As an example, a system utilizing Code Division Multiple Access (CDMA) techniques is the cdma2000 ITU-R Radio Transmission Technology (RTT) Candidate Submission (referred to herein as cdma2000), issued by the TIA. The standard for cdma2000 is given in the draft versions of IS-2000 and has been approved by the TIA and 3GPP2. Another CDMA standard is the W-CDMA standard, as embodied in 3rd Generation Partnership Project “3GPP”, Document Nos. 3G TS 25.211, 3G TS 25.212, 3G TS 25.213, and 3G TS 25.214.
For packet data communications within a system supporting packet data communications, such as system 100 of
A foreign agent 204 is a router on a mobile node's visited network which provides routing services to the mobile node 210 while registered. The foreign agent 204 detunnels and delivers datagrams to the mobile node 210 that were tunneled by the mobile node's home agent 202. For datagrams sent by a mobile node 210, the foreign agent 204 may serve as a default router for registered mobile nodes.
A mobile node 210 is given a long-term IP address on a home network. This home address is administered in the same way as a “permanent” IP address is provided to a stationary host. When away from the home network, a “care-of address” is associated with the mobile node 210 and reflects the mobile node's current point of attachment. The mobile node 210 uses the home address as the source address of all IP datagrams that it sends. While away from home, the mobile node 210 registers the care-of address with the home agent 202. Depending on method of attachment, the mobile node 210 will register either directly with its home agent 202, or through a foreign agent 204 which forwards the registration to the home agent 202.
For the system 100 of
For calls supporting packet data services, a Packet Data Serving Node (PDSN) exists that interfaces between the transmission of the data in the fixed network and the transmission of the data over the air interface. The PDSN interfaces to the BS through a Packet Control Function (PCF), which may or may not be co-located with the BS. For the packet data system illustrated in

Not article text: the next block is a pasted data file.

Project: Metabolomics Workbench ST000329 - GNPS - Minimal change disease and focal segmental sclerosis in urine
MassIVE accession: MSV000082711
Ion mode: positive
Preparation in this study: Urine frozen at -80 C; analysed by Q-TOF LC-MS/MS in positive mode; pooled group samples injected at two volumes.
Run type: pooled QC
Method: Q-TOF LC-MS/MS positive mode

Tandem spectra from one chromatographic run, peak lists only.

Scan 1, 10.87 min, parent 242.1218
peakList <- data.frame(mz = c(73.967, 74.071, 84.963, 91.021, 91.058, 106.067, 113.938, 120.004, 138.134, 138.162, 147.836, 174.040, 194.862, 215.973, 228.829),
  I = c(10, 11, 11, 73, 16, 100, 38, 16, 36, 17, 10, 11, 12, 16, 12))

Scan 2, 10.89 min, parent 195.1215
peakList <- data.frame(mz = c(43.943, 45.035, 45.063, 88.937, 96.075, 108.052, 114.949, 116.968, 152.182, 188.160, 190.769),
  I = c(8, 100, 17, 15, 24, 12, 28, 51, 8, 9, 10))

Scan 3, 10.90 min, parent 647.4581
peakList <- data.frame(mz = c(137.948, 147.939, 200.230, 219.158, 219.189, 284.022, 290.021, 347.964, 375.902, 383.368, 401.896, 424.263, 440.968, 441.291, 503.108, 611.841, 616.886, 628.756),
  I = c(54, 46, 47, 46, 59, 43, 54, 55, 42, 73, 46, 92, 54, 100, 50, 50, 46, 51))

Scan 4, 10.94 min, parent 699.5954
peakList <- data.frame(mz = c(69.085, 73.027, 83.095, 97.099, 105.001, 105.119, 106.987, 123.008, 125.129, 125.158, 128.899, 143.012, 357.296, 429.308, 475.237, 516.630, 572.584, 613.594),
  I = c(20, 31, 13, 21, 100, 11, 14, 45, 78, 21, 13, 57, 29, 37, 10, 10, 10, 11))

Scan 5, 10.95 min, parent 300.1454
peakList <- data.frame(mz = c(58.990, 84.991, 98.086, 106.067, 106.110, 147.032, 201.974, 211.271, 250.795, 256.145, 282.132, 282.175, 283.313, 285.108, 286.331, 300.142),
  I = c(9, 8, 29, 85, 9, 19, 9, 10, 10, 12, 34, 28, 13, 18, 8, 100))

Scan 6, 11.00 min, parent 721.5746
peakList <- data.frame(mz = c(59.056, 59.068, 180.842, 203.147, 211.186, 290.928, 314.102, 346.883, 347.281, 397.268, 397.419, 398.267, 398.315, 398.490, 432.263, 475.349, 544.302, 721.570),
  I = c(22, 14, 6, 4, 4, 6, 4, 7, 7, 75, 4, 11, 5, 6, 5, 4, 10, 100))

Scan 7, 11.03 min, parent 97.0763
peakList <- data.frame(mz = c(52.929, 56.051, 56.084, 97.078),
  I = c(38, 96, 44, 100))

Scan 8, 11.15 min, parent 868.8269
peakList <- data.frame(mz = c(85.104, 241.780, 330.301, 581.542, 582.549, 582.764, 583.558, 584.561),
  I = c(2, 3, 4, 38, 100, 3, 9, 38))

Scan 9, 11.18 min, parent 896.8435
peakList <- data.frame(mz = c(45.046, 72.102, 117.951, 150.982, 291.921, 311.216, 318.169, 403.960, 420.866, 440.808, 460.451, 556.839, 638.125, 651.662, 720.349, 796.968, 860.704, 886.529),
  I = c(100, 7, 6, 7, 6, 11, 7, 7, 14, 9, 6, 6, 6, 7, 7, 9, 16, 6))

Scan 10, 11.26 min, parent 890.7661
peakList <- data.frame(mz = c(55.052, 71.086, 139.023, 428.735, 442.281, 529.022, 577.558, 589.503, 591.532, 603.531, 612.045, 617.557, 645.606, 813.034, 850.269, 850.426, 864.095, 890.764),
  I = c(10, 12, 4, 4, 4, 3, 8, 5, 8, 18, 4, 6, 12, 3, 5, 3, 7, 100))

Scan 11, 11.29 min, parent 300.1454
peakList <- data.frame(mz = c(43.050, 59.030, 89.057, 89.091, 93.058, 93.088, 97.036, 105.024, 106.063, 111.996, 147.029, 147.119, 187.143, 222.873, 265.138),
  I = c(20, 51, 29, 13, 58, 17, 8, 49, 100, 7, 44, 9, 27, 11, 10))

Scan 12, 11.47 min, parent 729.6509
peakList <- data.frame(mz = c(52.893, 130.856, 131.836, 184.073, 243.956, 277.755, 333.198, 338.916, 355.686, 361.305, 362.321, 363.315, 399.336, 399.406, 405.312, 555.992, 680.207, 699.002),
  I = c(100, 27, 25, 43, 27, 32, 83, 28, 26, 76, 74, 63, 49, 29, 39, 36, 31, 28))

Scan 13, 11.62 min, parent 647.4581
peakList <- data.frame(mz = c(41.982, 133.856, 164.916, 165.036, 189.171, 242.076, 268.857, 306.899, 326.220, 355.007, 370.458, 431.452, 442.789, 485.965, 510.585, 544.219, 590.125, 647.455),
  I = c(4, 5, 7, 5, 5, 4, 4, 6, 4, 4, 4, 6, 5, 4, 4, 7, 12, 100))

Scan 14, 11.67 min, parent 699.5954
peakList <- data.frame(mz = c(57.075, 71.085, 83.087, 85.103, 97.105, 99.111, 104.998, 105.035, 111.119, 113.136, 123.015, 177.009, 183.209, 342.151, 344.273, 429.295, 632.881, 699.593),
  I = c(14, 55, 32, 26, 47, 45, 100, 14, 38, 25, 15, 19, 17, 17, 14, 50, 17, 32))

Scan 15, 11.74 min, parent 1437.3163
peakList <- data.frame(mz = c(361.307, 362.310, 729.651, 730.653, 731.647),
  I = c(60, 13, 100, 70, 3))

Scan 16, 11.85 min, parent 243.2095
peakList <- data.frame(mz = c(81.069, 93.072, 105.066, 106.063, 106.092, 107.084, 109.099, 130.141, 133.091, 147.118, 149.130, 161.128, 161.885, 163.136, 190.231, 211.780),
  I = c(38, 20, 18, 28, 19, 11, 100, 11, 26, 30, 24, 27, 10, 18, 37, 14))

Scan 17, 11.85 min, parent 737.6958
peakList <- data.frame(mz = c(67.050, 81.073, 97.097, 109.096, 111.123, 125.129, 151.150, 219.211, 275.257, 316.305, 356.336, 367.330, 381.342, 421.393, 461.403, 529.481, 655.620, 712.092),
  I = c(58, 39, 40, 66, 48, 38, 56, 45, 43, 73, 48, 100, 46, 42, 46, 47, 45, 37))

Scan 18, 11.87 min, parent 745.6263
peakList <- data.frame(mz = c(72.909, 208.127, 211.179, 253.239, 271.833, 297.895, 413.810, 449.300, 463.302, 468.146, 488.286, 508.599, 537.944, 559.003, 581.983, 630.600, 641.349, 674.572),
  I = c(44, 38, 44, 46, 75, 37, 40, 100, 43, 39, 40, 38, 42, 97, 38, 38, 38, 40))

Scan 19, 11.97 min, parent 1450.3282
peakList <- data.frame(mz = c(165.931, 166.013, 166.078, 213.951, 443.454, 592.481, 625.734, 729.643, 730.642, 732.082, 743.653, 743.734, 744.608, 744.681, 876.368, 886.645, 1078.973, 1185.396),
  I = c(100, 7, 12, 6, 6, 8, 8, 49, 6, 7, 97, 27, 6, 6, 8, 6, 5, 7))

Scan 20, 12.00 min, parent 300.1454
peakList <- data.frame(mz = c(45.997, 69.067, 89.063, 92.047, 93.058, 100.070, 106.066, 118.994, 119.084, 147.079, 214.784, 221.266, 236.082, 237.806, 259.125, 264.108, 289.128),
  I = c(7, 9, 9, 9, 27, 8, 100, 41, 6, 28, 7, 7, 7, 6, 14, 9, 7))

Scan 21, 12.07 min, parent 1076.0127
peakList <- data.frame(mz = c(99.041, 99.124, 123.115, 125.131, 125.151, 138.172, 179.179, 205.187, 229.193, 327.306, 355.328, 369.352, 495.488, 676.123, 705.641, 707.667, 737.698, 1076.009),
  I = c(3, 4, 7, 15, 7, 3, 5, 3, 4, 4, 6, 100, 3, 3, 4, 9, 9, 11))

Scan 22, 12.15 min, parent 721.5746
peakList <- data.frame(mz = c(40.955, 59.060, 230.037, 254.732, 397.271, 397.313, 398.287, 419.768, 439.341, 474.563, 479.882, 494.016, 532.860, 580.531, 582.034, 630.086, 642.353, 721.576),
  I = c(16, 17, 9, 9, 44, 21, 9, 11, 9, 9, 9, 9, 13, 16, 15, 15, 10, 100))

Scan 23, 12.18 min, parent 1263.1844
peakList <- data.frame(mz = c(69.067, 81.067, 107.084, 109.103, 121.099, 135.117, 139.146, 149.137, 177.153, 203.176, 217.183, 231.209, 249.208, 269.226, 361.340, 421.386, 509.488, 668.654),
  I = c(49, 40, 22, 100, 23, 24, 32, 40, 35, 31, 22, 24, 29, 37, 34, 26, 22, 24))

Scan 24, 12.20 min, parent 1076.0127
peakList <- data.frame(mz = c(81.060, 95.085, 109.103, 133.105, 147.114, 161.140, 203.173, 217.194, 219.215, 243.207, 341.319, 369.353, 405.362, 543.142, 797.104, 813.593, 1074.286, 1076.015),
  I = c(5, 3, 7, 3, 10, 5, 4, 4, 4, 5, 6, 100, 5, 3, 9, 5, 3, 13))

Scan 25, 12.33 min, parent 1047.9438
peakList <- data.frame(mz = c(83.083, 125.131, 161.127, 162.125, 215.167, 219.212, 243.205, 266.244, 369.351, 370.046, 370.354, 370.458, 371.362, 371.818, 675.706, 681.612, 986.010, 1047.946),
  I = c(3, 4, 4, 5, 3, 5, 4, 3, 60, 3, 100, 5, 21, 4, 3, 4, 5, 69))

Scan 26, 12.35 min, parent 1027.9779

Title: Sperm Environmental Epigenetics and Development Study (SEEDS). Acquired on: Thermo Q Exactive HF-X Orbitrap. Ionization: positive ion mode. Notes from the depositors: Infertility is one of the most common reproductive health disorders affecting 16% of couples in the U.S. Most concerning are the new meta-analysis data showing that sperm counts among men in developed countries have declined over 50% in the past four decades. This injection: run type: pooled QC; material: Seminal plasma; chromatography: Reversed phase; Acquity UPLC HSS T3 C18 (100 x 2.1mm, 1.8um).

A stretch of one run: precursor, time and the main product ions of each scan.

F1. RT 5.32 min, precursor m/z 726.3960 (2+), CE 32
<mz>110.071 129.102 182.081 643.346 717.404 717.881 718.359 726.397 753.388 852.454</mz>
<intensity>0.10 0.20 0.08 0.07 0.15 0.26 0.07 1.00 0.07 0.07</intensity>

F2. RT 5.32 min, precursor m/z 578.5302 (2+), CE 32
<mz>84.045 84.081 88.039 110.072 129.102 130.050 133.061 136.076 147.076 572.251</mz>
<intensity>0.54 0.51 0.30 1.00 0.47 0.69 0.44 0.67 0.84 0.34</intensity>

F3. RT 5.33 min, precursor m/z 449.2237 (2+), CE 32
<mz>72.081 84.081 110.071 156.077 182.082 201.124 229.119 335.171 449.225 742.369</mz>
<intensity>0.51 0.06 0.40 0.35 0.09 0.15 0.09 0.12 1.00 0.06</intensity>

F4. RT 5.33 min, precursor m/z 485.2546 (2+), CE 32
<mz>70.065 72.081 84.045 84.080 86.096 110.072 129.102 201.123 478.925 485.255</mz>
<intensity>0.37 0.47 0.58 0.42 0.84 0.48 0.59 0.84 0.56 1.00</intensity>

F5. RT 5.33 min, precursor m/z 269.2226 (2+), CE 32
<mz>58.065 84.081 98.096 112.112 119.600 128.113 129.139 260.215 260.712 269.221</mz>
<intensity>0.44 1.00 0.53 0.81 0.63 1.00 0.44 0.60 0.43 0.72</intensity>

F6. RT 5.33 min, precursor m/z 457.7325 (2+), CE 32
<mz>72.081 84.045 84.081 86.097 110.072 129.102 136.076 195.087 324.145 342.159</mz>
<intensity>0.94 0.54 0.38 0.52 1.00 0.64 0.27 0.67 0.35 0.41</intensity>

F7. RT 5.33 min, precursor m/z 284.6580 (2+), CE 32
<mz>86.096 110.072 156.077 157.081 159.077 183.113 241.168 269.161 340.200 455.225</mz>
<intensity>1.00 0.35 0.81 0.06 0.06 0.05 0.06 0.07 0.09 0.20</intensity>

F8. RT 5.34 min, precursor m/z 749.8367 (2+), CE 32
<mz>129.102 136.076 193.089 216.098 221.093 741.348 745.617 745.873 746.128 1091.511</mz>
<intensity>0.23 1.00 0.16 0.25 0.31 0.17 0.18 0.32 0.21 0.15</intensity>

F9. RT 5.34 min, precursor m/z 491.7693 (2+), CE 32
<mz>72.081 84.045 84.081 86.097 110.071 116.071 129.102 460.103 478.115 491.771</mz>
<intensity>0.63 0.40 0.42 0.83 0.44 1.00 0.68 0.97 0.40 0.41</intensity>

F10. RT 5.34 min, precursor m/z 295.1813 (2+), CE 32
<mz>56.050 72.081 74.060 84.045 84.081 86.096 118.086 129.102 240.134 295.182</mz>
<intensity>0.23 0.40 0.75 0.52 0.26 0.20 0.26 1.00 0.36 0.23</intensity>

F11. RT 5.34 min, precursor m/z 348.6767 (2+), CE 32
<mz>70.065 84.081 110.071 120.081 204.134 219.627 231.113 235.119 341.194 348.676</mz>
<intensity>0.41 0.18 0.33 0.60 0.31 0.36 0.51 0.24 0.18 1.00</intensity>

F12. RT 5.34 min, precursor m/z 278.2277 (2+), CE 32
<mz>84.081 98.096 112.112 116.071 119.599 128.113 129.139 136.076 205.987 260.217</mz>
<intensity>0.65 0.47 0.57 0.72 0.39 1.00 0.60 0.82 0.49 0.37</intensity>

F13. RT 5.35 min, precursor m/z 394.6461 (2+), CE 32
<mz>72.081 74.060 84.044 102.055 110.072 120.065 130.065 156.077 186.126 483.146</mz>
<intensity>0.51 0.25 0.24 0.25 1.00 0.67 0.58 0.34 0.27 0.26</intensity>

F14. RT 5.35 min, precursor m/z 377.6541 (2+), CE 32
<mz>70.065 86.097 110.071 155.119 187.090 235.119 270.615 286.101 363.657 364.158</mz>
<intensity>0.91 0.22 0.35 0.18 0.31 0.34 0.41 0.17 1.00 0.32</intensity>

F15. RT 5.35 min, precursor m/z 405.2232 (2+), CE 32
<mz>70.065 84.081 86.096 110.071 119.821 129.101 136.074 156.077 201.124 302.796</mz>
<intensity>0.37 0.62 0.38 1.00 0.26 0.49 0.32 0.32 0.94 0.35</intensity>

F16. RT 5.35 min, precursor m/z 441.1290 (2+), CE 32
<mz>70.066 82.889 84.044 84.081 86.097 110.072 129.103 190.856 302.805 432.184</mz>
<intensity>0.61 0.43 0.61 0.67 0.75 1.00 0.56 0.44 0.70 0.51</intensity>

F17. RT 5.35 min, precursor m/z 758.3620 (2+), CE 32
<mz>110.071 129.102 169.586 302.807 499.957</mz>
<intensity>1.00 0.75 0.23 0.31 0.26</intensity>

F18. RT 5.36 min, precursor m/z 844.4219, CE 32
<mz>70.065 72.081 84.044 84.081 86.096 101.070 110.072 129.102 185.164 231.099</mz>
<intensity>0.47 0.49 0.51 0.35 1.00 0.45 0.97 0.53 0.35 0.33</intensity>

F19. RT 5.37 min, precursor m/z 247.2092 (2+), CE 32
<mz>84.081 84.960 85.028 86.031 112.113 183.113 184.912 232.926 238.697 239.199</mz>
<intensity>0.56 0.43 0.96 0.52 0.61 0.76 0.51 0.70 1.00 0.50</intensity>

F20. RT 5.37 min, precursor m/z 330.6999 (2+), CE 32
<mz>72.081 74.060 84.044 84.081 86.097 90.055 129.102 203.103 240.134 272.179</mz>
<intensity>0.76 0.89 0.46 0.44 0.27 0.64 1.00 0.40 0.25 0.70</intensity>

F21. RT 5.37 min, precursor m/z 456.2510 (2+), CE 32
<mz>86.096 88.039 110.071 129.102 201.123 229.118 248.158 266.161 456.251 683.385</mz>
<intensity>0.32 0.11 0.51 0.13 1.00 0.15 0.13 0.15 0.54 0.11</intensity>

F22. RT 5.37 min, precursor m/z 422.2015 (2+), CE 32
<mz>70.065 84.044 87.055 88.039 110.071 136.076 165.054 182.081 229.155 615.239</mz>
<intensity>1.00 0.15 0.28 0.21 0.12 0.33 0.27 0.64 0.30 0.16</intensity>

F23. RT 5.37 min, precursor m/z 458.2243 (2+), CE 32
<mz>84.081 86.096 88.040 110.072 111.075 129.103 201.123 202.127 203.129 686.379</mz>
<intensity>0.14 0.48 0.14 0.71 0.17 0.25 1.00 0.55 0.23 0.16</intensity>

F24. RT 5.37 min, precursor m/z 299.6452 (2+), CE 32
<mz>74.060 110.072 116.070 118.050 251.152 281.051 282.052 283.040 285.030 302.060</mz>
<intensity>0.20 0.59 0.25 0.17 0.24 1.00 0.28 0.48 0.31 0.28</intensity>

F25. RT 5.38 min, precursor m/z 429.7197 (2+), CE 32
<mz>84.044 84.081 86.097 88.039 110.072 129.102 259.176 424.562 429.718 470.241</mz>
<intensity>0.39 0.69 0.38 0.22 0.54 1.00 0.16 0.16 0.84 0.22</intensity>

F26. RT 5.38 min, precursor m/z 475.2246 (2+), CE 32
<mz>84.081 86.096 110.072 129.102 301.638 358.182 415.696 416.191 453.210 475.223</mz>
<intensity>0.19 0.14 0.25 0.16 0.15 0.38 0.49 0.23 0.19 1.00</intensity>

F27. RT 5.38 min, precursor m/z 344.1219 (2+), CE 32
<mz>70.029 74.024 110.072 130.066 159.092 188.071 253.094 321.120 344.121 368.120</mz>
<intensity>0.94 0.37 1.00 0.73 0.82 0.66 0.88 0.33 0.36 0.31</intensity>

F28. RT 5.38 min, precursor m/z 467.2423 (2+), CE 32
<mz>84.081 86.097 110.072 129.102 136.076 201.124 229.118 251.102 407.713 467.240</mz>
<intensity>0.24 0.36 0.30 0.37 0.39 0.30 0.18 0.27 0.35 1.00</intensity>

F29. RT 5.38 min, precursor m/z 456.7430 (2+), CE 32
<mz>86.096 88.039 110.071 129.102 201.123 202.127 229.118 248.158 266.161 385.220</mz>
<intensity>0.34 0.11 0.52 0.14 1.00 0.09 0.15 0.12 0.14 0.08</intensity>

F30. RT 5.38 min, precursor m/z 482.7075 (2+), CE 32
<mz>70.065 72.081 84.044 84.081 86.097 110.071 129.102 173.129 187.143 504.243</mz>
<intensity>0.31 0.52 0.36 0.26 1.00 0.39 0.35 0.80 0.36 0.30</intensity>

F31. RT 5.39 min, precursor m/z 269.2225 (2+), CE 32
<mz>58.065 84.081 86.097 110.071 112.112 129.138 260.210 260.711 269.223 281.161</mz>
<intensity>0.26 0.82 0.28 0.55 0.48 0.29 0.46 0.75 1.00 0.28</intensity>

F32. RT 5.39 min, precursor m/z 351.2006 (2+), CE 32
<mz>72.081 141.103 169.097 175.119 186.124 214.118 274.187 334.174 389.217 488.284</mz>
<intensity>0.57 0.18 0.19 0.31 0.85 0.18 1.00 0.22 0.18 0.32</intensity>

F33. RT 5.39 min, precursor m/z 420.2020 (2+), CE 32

As illustrated in
The A8 connection is maintained during the Active/Connected State and released during transition to Dormant or Null/Inactive State. The A10 connection is maintained during the Active/Connected and the Dormant State. The A10 connection is terminated when the mobile station is in the Inactive State 406.
As part of the support for the Dormant State 404, the air interface supports a Data Ready to Send (DRS) indicator that is used on Origination. When a mobile node sends an origination request with a packet data service option specified, it will include the Data Ready to Send (DRS) bit. This indicator will be set to 1 on initial call setup and when the terminal wishes to transition from Dormant State 404 to an Active State 402 indicating that there is data to be sent and a corresponding request for establishment of a traffic channel. The DRS bit will be set to 0 to indicate that the terminal has transitioned a packet zone boundary while dormant, and is sending the origination request to update the network as to the current location.
On receipt of an Origination message with the DRS bit set to 1, the BSC will initiate the call setup procedure. The call setup procedure establishes the path for a packet data communication to the current location of the mobile node. Path establishment typically results in the establishment of a traffic channel, and the establishment of the corresponding A8 and A10 connections. When the BSC receives an Origination message with the DRS bit set to 0, the BSC and/or PCF will update the A10 connection between the PCF and the PDSN.
When the MN 308 is in dormant mode no packet data communications are processed with the PDSN 302, however, the MN 308 continues to send “Origination” messages each time the MN 308 moves into a different packet zone. The Origination messages are primarily used to update the A10 connection between the PCF 304, 310 and the PDSN 302.
The MN 308 identifies a packet zone change by an identification of the PACKET_ZONE_ID (PZID) contained in a “Systems Parameters” message transmitted periodically by the BSC 306, 312. When the MN 308 identifies a change in PZID, the MN 308 sends an Origination message identifying the current location and current packet zone. The Origination messages may cause a lot of interference on the access channel used to establish radio connection, as there may be any number of mobiles nodes, in dormant mode, crossing packet zone boundaries.